Chilean Listed Companies Required to Disclose Corporate Governance Compliance by June 2013

In part as a reaction to a number of highly visible Chilean corporate governance scandals occurring in the recent past such as at the retail store La Polar and the energy provider Enersis, the Chilean Securities and Insurance Superintendency, the Superintendencia de Seguros y Valores (SVS) released Rule No 341 “Establishing Norms for the Disclosure of Information relating to the Adoption of Corporate Governance Standards by Listed Companies” at the end of November 2012.  The rule is also a move away from the Chilean model of relying entirely on legal requirements to regulate corporate governance of listed companies and could be a first step towards more self-regulation of Chilean companies.

For the first time, Rule No. 341requires all listed companies to provide on an annual basis (no later than March 31) to the SVS information on a catalog of corporate governance questions regarding the immediately preceding fiscal year. In essence, companies are requested to perform a kind of self-evaluation against a set of best practices. According to the rule, companies are requested to indicate whether they have or have not adopted the corporate governance practices laid out in the regulation. In addition, they have to explain how, if adopted or – if not adopted – why not and what steps are being taken towards adopting.  Since 2013 is the first year the norm has been put in place, companies have until June 30 to submit their answers.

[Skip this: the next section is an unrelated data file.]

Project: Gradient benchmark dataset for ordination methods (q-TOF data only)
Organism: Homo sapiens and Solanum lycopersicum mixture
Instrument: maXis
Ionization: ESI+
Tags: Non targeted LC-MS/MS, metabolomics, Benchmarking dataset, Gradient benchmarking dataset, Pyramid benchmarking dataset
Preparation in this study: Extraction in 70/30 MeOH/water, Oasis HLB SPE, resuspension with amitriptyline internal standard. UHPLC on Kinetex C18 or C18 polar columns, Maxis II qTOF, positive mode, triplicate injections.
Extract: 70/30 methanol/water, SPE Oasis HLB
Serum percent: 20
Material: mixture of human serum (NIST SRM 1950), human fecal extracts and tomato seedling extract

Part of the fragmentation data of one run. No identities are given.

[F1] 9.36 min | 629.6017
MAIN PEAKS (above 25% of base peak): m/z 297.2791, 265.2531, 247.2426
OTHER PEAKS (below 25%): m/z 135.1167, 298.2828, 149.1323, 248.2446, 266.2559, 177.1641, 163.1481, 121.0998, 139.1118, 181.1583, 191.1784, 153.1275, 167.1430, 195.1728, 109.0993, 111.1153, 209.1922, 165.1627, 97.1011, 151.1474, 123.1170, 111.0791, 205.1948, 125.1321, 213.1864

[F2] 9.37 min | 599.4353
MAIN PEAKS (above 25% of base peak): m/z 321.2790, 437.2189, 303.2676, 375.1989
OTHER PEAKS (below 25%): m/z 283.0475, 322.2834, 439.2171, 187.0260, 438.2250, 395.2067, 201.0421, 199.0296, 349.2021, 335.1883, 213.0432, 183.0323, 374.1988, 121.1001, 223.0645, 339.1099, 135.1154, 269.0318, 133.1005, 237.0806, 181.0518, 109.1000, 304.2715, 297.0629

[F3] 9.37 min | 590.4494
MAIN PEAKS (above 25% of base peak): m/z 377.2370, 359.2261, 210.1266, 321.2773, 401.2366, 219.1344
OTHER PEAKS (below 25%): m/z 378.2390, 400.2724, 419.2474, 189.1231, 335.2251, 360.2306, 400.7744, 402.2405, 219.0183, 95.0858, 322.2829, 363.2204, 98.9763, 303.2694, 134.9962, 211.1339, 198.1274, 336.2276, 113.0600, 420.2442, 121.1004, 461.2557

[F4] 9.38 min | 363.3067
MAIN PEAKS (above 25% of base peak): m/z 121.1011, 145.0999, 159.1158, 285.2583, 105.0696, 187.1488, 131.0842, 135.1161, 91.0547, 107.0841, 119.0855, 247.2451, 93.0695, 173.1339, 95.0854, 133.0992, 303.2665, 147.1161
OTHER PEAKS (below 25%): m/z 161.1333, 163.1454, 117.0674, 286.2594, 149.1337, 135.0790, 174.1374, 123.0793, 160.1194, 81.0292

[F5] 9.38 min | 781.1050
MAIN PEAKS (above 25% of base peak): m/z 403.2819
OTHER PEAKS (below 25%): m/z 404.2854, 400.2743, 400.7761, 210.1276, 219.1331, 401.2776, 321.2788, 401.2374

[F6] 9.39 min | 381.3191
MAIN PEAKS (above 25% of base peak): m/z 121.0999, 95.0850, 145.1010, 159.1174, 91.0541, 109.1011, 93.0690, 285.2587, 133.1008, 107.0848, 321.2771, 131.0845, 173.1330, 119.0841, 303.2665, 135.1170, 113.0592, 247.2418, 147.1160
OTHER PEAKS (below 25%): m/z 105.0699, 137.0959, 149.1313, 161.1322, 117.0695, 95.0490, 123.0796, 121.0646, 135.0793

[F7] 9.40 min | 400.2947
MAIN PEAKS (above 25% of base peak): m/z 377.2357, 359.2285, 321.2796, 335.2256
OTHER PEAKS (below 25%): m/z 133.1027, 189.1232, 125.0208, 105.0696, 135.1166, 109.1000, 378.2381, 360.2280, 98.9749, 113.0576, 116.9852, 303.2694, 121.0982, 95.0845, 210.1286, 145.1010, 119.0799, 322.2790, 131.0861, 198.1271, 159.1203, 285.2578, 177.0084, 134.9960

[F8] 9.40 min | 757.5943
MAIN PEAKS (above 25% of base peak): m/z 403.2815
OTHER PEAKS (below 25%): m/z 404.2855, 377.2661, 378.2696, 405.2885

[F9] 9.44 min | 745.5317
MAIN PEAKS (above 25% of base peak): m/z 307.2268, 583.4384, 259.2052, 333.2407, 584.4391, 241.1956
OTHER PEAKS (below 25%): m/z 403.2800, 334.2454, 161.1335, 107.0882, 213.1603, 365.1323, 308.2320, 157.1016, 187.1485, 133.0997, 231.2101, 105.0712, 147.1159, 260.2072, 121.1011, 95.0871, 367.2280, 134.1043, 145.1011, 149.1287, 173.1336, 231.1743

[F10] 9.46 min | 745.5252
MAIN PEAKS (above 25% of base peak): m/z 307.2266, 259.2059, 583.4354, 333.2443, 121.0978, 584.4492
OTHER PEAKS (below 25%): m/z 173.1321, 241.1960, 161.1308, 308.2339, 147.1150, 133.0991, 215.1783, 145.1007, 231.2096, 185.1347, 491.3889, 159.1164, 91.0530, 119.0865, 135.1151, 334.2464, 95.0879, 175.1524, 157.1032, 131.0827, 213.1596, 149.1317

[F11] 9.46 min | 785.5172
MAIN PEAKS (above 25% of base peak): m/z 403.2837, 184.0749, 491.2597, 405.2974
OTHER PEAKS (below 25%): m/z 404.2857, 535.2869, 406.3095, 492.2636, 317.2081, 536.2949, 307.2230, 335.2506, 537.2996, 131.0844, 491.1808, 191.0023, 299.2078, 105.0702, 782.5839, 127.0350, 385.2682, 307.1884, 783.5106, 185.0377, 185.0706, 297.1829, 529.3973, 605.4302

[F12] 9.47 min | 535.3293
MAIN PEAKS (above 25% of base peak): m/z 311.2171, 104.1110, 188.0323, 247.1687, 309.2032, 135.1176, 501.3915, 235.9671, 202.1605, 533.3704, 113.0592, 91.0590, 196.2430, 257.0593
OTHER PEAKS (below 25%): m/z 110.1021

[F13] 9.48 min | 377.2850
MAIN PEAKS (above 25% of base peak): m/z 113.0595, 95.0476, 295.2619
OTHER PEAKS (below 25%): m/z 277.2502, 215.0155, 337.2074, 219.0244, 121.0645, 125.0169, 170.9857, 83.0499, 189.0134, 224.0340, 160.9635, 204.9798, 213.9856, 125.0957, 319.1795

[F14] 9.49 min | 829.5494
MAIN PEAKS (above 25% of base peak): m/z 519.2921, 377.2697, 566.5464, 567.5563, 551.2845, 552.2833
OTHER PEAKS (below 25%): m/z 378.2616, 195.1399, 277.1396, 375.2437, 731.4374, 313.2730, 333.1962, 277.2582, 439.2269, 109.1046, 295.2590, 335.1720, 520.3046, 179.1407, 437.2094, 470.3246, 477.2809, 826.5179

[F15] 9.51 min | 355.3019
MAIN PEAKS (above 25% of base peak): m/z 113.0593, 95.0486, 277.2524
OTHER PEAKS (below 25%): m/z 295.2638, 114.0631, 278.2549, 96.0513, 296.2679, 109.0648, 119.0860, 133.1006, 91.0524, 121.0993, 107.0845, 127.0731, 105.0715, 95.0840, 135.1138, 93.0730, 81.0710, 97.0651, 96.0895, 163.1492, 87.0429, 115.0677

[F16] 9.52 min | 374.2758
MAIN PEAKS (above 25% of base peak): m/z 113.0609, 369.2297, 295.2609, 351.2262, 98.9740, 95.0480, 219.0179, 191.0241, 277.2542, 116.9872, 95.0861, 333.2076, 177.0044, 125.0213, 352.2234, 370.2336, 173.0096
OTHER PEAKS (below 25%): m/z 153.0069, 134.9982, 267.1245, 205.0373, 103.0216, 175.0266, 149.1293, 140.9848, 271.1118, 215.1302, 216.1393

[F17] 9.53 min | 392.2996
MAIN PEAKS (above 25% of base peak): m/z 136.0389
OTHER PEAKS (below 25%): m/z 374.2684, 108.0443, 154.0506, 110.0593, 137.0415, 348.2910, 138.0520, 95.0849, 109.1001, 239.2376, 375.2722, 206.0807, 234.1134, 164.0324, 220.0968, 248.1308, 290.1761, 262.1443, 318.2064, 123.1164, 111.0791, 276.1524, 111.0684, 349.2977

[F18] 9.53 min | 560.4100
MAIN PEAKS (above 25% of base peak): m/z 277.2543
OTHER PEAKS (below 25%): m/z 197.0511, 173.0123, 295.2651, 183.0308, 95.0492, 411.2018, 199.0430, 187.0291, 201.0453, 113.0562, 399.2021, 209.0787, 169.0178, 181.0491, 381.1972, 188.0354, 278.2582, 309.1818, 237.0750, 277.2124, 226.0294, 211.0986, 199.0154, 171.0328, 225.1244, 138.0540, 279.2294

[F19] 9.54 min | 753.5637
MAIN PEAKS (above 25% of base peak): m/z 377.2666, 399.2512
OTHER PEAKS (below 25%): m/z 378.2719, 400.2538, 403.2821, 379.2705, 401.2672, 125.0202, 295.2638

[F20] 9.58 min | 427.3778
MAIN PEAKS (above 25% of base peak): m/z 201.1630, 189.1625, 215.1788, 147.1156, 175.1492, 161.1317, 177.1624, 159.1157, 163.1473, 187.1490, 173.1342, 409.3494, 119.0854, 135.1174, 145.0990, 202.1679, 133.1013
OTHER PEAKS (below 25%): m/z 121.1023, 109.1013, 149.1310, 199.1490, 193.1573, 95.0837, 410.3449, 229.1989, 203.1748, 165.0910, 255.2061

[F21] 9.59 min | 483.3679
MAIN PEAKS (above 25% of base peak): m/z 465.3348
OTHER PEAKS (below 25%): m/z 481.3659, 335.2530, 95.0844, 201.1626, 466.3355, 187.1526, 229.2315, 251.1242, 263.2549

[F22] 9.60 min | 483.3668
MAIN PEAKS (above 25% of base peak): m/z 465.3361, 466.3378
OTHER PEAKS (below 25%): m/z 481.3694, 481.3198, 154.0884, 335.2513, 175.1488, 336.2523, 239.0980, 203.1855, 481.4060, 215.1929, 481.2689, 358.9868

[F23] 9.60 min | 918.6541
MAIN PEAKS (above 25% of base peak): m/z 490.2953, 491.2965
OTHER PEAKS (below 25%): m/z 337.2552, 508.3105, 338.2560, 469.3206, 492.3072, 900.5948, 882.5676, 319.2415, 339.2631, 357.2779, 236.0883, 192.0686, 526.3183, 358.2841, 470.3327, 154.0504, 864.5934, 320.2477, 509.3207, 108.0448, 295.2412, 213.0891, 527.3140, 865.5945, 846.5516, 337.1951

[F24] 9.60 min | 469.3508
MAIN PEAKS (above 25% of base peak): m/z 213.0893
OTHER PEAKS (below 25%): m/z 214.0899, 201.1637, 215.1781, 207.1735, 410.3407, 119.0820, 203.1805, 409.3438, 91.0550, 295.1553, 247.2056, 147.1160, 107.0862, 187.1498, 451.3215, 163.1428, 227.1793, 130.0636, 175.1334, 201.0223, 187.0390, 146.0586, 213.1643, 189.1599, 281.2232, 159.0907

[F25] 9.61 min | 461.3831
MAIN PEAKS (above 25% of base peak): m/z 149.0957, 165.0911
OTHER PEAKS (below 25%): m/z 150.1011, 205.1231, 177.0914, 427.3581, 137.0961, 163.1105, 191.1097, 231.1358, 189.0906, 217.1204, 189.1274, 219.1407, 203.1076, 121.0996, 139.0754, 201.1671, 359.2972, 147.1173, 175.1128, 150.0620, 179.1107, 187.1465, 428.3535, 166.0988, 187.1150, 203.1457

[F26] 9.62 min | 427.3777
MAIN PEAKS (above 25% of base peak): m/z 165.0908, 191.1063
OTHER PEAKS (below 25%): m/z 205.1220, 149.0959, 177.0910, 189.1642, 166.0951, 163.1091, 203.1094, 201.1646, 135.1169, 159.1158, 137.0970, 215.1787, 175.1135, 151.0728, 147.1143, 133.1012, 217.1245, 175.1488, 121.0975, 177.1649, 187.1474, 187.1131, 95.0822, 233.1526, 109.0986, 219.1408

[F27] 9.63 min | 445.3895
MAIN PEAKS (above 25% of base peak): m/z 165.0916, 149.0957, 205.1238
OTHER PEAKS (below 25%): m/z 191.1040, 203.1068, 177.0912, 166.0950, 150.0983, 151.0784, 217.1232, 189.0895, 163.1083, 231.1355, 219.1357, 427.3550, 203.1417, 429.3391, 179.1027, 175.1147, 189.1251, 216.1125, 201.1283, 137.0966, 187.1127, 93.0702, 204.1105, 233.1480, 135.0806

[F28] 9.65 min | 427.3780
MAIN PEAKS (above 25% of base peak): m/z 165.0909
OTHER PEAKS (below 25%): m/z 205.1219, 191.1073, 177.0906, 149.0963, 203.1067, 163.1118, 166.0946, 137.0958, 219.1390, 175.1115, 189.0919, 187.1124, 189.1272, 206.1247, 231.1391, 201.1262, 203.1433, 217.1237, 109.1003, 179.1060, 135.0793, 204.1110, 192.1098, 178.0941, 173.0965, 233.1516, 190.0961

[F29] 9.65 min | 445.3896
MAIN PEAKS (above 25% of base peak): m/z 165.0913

The catalog of 19 questions is divided into four areas. In addition, companies can add practices they have adopted that are not covered by the questions of the rule.

The four areas addressed by the questionnaire are:

  1. The functioning of the board with 7 practices;
  2. Shareholder and public relations with 6 practices;
  3. Executive compensation and succession planning with 2 practices; and
  4. Internal control and risk management with 4 practices.

While the initial reaction of Chilean companies to the new Norm is predictably negative, it will be interesting to see the degree and quality of information companies will disclose when the self-evaluations against the new rule becomes public upon filing at the end of June.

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